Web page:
Featured Research

from universities, journals, and other organizations

Urban Stream Pollution Can Be Good For Mosquitoes

Date:
August 3, 2009
Source:
Ecological Society of America
Summary:
Sewage overflows are a fact of life in urban areas, and in many cities, excess sewage water enters streams and lakes with rain runoff. Although this pollution is harmful to most organisms, there is one group of insects that thrives on it: mosquitoes.

Sewage overflows are a fact of life in urban areas, and in many cities, excess sewage water enters streams and lakes with rain runoff. Although this pollution is harmful to most organisms, there is one group of insects that thrives on it: mosquitoes.

Luis Fernando Chaves, a post-doctoral researcher at Emory University, and his team discovered mosquitoes in abundance in a sewage-contaminated stream in Atlanta, but rarely in a nearby clean stream. They also found that mosquitoes were largest in streams with high levels of organic minerals – in this case, nitrogen and phosphorus – that originated from the sewage treatment plants. Likewise, in laboratory experiments, mosquitoes reared in sewage overflow were larger than those reared in clean water.

"In this food web, mosquitoes feed on microorganisms that require nitrogen and phosphorus to grow," Chaves says. "This translates into an input of food for the mosquitoes." When there's more organic matter, the microorganisms flourish, he says, and larval mosquitoes can eat like kings.

To make matter worse, it's possible that other aquatic insects that would feed on mosquito larvae are poisoned in sewage overflow water. Many aquatic insects breathe underwater through gill-like structures, so excess nitrogen and phosphorus could be toxic to them. Mosquito larvae, however, breathe air at the water's surface through a specialized siphon. Chaves says that this combination of an increase in food and a potential decline in predators could be the key to these mosquitoes' success.

Larger mosquitoes tend to result from a longer lifespan, which is dangerous because it gives mosquitoes a better chance of harboring pathogens that cause human diseases. Chaves makes the case that cities should separate their sewage overflow from their rain runoff to avoid creating ideal habitat for mosquitoes.

This research was presented at the Ecological Society of America's Annual Meeting on August 3, 2009.


Story Source:

The above story is based on materials provided by Ecological Society of America. Note: Materials may be edited for content and length.


Cite This Page:

Ecological Society of America. "Urban Stream Pollution Can Be Good For Mosquitoes." ScienceDaily. ScienceDaily, 3 August 2009. <www.sciencedaily.com/releases/2009/08/090803091917.htm>.
Ecological Society of America. (2009, August 3). Urban Stream Pollution Can Be Good For Mosquitoes. ScienceDaily. Retrieved October 2, 2014 from www.sciencedaily.com/releases/2009/08/090803091917.htm
Ecological Society of America. "Urban Stream Pollution Can Be Good For Mosquitoes." ScienceDaily. www.sciencedaily.com/releases/2009/08/090803091917.htm (accessed October 2, 2014).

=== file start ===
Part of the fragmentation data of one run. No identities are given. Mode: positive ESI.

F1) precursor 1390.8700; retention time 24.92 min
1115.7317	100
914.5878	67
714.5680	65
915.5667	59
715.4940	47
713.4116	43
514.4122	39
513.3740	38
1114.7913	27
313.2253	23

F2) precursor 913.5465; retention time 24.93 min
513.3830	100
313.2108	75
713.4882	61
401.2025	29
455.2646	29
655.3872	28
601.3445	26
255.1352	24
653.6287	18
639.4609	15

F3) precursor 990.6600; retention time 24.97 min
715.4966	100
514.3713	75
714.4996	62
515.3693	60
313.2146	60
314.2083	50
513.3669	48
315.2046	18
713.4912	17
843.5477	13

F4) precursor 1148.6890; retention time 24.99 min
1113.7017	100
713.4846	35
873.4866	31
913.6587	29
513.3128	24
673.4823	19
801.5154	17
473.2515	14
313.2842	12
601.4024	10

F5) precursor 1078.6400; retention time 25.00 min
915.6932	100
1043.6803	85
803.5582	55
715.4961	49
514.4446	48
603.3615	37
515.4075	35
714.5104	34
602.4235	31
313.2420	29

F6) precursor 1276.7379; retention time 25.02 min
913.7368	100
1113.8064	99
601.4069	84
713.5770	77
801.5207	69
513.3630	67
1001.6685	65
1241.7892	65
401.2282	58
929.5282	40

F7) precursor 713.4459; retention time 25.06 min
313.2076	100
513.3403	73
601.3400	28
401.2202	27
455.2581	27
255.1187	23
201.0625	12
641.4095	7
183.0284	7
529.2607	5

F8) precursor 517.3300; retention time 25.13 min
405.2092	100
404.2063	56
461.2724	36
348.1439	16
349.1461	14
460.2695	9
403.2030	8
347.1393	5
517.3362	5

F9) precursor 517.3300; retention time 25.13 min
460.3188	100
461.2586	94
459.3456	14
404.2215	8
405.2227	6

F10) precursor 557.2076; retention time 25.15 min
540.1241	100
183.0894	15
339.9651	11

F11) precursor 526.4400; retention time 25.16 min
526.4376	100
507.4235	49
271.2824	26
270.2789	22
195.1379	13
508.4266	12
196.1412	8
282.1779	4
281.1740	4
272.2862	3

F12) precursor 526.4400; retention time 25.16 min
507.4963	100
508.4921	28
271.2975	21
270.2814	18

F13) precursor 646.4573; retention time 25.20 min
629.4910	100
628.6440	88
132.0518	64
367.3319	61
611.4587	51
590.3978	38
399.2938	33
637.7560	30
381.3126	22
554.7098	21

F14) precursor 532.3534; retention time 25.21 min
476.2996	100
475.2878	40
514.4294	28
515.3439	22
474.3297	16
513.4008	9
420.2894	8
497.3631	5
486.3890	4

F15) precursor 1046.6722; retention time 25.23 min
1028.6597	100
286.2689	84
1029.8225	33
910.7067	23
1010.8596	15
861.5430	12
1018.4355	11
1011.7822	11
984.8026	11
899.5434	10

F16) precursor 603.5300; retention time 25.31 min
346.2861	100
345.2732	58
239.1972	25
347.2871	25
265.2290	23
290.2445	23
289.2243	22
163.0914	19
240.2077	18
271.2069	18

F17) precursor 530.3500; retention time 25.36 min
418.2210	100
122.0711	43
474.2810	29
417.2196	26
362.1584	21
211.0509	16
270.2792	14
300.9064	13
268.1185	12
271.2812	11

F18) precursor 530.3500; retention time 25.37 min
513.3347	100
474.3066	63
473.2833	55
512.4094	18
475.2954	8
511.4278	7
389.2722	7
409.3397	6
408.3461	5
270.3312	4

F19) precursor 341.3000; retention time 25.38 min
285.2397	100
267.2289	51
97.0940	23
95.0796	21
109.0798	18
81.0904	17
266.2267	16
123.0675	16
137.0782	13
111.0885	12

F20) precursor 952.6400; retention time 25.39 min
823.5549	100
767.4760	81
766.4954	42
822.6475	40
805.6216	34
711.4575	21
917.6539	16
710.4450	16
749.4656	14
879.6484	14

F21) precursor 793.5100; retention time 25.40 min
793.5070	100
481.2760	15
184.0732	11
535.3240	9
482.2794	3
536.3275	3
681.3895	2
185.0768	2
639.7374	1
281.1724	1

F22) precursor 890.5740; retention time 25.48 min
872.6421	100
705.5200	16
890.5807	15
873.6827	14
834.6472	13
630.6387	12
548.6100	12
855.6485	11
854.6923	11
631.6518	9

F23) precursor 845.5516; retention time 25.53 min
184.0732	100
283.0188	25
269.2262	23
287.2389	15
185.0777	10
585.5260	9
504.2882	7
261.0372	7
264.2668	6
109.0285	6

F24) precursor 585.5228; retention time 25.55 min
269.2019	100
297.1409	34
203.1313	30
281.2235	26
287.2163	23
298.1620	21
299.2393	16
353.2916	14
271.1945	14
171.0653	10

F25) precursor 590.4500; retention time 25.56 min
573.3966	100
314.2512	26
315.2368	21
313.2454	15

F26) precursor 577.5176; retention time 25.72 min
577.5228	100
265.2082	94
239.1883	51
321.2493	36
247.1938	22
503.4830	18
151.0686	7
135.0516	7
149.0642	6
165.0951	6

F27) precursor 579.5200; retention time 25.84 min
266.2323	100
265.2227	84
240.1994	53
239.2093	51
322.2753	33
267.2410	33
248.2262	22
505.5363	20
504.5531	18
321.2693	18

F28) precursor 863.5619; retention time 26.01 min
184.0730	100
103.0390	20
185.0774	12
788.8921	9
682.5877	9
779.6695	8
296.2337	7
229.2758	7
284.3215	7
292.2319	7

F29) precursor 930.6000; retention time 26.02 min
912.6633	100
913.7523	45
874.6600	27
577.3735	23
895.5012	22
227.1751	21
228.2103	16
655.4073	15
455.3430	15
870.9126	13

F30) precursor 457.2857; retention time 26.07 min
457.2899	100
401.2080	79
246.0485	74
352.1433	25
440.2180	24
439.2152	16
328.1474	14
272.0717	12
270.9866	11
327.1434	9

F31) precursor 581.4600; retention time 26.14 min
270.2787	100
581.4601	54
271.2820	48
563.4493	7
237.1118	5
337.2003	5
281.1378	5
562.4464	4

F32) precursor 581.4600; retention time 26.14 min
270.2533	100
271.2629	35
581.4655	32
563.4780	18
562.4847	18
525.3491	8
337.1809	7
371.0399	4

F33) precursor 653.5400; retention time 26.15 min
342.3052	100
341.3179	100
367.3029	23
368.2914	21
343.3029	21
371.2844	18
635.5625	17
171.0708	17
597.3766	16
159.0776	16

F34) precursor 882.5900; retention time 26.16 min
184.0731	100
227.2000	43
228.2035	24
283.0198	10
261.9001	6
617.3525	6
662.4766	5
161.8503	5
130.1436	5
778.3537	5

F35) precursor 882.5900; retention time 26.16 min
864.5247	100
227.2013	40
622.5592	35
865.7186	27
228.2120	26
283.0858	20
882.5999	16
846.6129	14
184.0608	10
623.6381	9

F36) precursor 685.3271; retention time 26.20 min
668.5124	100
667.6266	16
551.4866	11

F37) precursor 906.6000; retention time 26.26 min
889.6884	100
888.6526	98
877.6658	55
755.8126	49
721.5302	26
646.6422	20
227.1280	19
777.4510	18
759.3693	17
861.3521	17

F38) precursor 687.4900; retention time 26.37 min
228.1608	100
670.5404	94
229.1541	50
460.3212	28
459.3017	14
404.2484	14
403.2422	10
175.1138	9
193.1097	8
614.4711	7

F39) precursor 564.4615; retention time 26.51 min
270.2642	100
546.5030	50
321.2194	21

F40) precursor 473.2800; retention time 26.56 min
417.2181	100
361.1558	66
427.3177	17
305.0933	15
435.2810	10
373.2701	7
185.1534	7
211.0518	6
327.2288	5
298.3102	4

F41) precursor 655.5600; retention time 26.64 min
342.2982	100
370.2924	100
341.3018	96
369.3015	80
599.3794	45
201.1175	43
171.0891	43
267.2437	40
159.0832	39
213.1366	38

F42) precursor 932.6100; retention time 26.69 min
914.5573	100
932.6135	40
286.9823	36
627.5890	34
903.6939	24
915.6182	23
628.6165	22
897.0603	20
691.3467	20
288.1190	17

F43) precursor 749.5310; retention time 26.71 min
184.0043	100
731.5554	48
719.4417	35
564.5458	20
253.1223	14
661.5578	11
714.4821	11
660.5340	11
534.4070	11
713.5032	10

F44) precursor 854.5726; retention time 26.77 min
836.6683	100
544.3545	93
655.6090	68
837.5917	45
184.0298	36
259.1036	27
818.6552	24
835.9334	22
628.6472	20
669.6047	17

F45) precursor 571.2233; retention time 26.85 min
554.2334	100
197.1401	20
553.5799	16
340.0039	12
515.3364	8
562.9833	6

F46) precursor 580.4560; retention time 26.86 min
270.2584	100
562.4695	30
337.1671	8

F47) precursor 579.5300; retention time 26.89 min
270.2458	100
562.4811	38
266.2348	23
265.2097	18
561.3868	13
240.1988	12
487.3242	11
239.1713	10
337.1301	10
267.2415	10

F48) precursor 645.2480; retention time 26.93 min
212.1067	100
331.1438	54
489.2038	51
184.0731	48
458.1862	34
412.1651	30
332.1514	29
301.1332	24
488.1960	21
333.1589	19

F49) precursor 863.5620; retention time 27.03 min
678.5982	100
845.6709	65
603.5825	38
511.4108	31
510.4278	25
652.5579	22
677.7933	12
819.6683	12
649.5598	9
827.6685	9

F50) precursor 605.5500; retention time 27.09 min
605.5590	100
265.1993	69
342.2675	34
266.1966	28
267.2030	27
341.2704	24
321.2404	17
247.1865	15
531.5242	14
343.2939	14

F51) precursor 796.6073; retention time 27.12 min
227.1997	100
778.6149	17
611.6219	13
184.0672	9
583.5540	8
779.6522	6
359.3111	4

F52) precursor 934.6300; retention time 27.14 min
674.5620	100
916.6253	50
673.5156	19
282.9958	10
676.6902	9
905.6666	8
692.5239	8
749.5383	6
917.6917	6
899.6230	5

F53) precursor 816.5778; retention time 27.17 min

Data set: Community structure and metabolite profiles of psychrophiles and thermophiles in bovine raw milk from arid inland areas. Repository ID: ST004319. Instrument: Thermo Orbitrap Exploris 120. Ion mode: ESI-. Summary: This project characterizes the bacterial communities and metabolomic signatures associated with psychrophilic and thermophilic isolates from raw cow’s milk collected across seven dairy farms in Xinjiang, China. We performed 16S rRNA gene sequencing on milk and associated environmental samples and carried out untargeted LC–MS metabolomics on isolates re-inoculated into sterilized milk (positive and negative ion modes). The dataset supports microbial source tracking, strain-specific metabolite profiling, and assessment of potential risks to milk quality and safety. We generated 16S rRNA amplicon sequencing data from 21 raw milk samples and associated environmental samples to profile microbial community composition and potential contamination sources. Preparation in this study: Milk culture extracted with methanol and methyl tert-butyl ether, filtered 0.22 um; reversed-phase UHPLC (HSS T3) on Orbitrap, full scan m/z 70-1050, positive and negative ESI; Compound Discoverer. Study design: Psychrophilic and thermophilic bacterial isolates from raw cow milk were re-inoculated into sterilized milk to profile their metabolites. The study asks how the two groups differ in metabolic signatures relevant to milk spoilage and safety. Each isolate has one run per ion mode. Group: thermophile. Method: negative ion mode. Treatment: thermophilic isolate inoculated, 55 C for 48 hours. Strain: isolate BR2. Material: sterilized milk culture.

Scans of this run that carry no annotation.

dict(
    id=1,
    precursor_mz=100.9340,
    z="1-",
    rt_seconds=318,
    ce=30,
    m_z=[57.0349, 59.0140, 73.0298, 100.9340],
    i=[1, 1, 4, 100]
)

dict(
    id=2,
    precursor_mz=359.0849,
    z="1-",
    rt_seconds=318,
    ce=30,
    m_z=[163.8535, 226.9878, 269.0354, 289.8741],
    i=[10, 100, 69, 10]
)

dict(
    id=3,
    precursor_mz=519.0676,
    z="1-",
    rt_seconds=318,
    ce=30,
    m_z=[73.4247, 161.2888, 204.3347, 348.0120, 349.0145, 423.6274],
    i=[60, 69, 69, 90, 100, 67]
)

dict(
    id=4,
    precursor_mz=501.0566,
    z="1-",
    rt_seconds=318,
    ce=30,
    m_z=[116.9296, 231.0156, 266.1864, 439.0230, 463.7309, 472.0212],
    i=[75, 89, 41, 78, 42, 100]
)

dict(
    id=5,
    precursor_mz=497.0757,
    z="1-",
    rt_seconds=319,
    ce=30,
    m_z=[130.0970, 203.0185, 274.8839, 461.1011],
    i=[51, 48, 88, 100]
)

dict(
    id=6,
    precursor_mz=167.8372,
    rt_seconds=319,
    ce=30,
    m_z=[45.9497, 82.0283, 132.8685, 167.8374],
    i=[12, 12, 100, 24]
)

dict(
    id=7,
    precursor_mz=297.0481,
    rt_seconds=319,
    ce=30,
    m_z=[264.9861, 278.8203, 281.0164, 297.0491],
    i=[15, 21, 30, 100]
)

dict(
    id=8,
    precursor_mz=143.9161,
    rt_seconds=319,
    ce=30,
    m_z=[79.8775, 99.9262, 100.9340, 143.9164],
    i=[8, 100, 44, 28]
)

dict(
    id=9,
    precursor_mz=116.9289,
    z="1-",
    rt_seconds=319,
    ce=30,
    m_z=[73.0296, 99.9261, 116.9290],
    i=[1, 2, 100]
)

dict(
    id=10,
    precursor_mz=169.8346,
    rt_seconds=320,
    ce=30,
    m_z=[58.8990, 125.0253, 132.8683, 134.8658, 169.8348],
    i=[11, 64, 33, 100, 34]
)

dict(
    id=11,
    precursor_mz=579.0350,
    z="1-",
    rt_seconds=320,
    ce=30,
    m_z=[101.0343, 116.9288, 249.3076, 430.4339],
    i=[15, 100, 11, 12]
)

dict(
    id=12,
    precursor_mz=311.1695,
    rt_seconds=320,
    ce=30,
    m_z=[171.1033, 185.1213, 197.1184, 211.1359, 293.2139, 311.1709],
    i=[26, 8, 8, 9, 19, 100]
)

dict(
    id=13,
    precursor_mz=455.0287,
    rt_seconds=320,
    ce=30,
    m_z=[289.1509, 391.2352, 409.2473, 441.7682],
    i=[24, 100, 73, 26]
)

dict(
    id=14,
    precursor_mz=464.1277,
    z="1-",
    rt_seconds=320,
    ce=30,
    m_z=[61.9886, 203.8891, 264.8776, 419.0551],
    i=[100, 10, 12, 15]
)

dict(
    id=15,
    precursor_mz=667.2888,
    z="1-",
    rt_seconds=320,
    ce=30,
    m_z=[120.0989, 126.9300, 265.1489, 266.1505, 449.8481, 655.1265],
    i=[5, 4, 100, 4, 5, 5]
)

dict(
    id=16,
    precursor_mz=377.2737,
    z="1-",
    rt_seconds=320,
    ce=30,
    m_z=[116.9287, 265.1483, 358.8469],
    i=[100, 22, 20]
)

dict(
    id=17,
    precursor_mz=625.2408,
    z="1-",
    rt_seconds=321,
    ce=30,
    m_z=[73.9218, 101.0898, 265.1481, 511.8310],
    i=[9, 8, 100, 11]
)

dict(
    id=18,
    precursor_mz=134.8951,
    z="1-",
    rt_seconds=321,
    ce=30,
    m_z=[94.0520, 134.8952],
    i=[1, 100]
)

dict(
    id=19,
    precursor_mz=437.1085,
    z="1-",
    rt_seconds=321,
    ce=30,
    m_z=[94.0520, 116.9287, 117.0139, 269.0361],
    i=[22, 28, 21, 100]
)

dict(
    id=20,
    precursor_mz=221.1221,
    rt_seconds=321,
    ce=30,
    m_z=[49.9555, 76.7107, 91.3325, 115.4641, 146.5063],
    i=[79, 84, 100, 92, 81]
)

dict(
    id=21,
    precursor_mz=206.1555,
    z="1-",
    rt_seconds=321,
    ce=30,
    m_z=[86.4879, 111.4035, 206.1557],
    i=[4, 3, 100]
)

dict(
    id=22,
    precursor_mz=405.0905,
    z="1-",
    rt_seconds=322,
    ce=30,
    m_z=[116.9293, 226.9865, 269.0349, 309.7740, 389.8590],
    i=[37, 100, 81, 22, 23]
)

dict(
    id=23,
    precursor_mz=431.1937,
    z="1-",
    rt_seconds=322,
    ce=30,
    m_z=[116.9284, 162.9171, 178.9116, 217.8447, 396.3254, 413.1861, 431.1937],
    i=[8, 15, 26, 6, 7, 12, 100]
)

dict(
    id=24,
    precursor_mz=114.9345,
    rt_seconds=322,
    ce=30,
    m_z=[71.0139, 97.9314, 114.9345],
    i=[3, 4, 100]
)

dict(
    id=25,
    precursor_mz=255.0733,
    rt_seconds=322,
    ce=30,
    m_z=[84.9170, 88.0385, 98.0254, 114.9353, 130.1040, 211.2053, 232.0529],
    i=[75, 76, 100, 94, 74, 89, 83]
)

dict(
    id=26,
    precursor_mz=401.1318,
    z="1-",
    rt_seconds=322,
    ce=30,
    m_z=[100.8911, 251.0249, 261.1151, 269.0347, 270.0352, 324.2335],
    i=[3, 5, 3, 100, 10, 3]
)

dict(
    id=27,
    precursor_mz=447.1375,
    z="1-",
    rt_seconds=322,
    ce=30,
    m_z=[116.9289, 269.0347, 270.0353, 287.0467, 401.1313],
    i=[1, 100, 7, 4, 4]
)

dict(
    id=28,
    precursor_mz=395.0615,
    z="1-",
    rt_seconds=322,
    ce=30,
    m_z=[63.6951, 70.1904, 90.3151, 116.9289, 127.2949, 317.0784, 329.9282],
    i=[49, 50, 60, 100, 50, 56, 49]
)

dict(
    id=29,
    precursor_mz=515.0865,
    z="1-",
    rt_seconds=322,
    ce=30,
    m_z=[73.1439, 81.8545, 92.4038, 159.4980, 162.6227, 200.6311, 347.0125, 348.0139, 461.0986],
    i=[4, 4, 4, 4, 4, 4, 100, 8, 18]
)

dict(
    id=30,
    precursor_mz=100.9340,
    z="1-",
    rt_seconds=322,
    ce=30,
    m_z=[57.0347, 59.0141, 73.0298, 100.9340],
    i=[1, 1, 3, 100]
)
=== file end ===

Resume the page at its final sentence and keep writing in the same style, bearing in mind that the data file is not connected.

Share This



More Plants & Animals News

Thursday, October 2, 2014

Featured Research

from universities, journals, and other organizations


Featured Videos

from AP, Reuters, AFP, and other news services

Attacking Superbugs

Attacking Superbugs

Ivanhoe (Oct. 1, 2014) — Two weapons hospitals can use to attack superbugs. Scientists in Ireland created a new gel resistant to superbugs, and a robot that can disinfect a room in minutes. Video provided by Ivanhoe
Powered by NewsLook.com
Cultural Learning In Wild Chimps Observed For The First Time

Cultural Learning In Wild Chimps Observed For The First Time

Newsy (Oct. 1, 2014) — Cultural transmission — the passing of knowledge from one animal to another — has been caught on camera with chimps teaching other chimps. Video provided by Newsy
Powered by NewsLook.com
Earth Has Lost Half Its Vertebrate Wildlife Since 1970: WWF

Earth Has Lost Half Its Vertebrate Wildlife Since 1970: WWF

Newsy (Sep. 30, 2014) — A new study published by the World Wide Fund for Nature found that more than half of the world's wildlife population has declined since 1970. Video provided by Newsy
Powered by NewsLook.com
Annual Dog Surfing Competition Draws California Crowds

Annual Dog Surfing Competition Draws California Crowds

AFP (Sep. 30, 2014) — The best canine surfers gathered for Huntington Beach's annual dog surfing competition, "Surf City, Surf Dog." Duration: 01:15 Video provided by AFP
Powered by NewsLook.com

Search ScienceDaily

Number of stories in archives: 140,361

Find with keyword(s):
 
Enter a keyword or phrase to search ScienceDaily for related topics and research stories.

Save/Print:
Share:  

Breaking News:

Strange & Offbeat Stories

 

Plants & Animals

Earth & Climate

Fossils & Ruins

In Other News

... from NewsDaily.com

Science News

Health News

Environment News

Technology News



Save/Print:
Share:  

Free Subscriptions


Get the latest science news with ScienceDaily's free email newsletters, updated daily and weekly. Or view hourly updated newsfeeds in your RSS reader:

Get Social & Mobile


Keep up to date with the latest news from ScienceDaily via social networks and mobile apps:

Have Feedback?


Tell us what you think of ScienceDaily -- we welcome both positive and negative comments. Have any problems using the site? Questions?
Mobile iPhone Android Web
Follow Facebook Twitter Google+
Subscribe RSS Feeds Email Newsletters
Latest Headlines Health & Medicine Mind & Brain Space & Time Matter & Energy Computers & Math Plants & Animals Earth & Climate Fossils & Ruins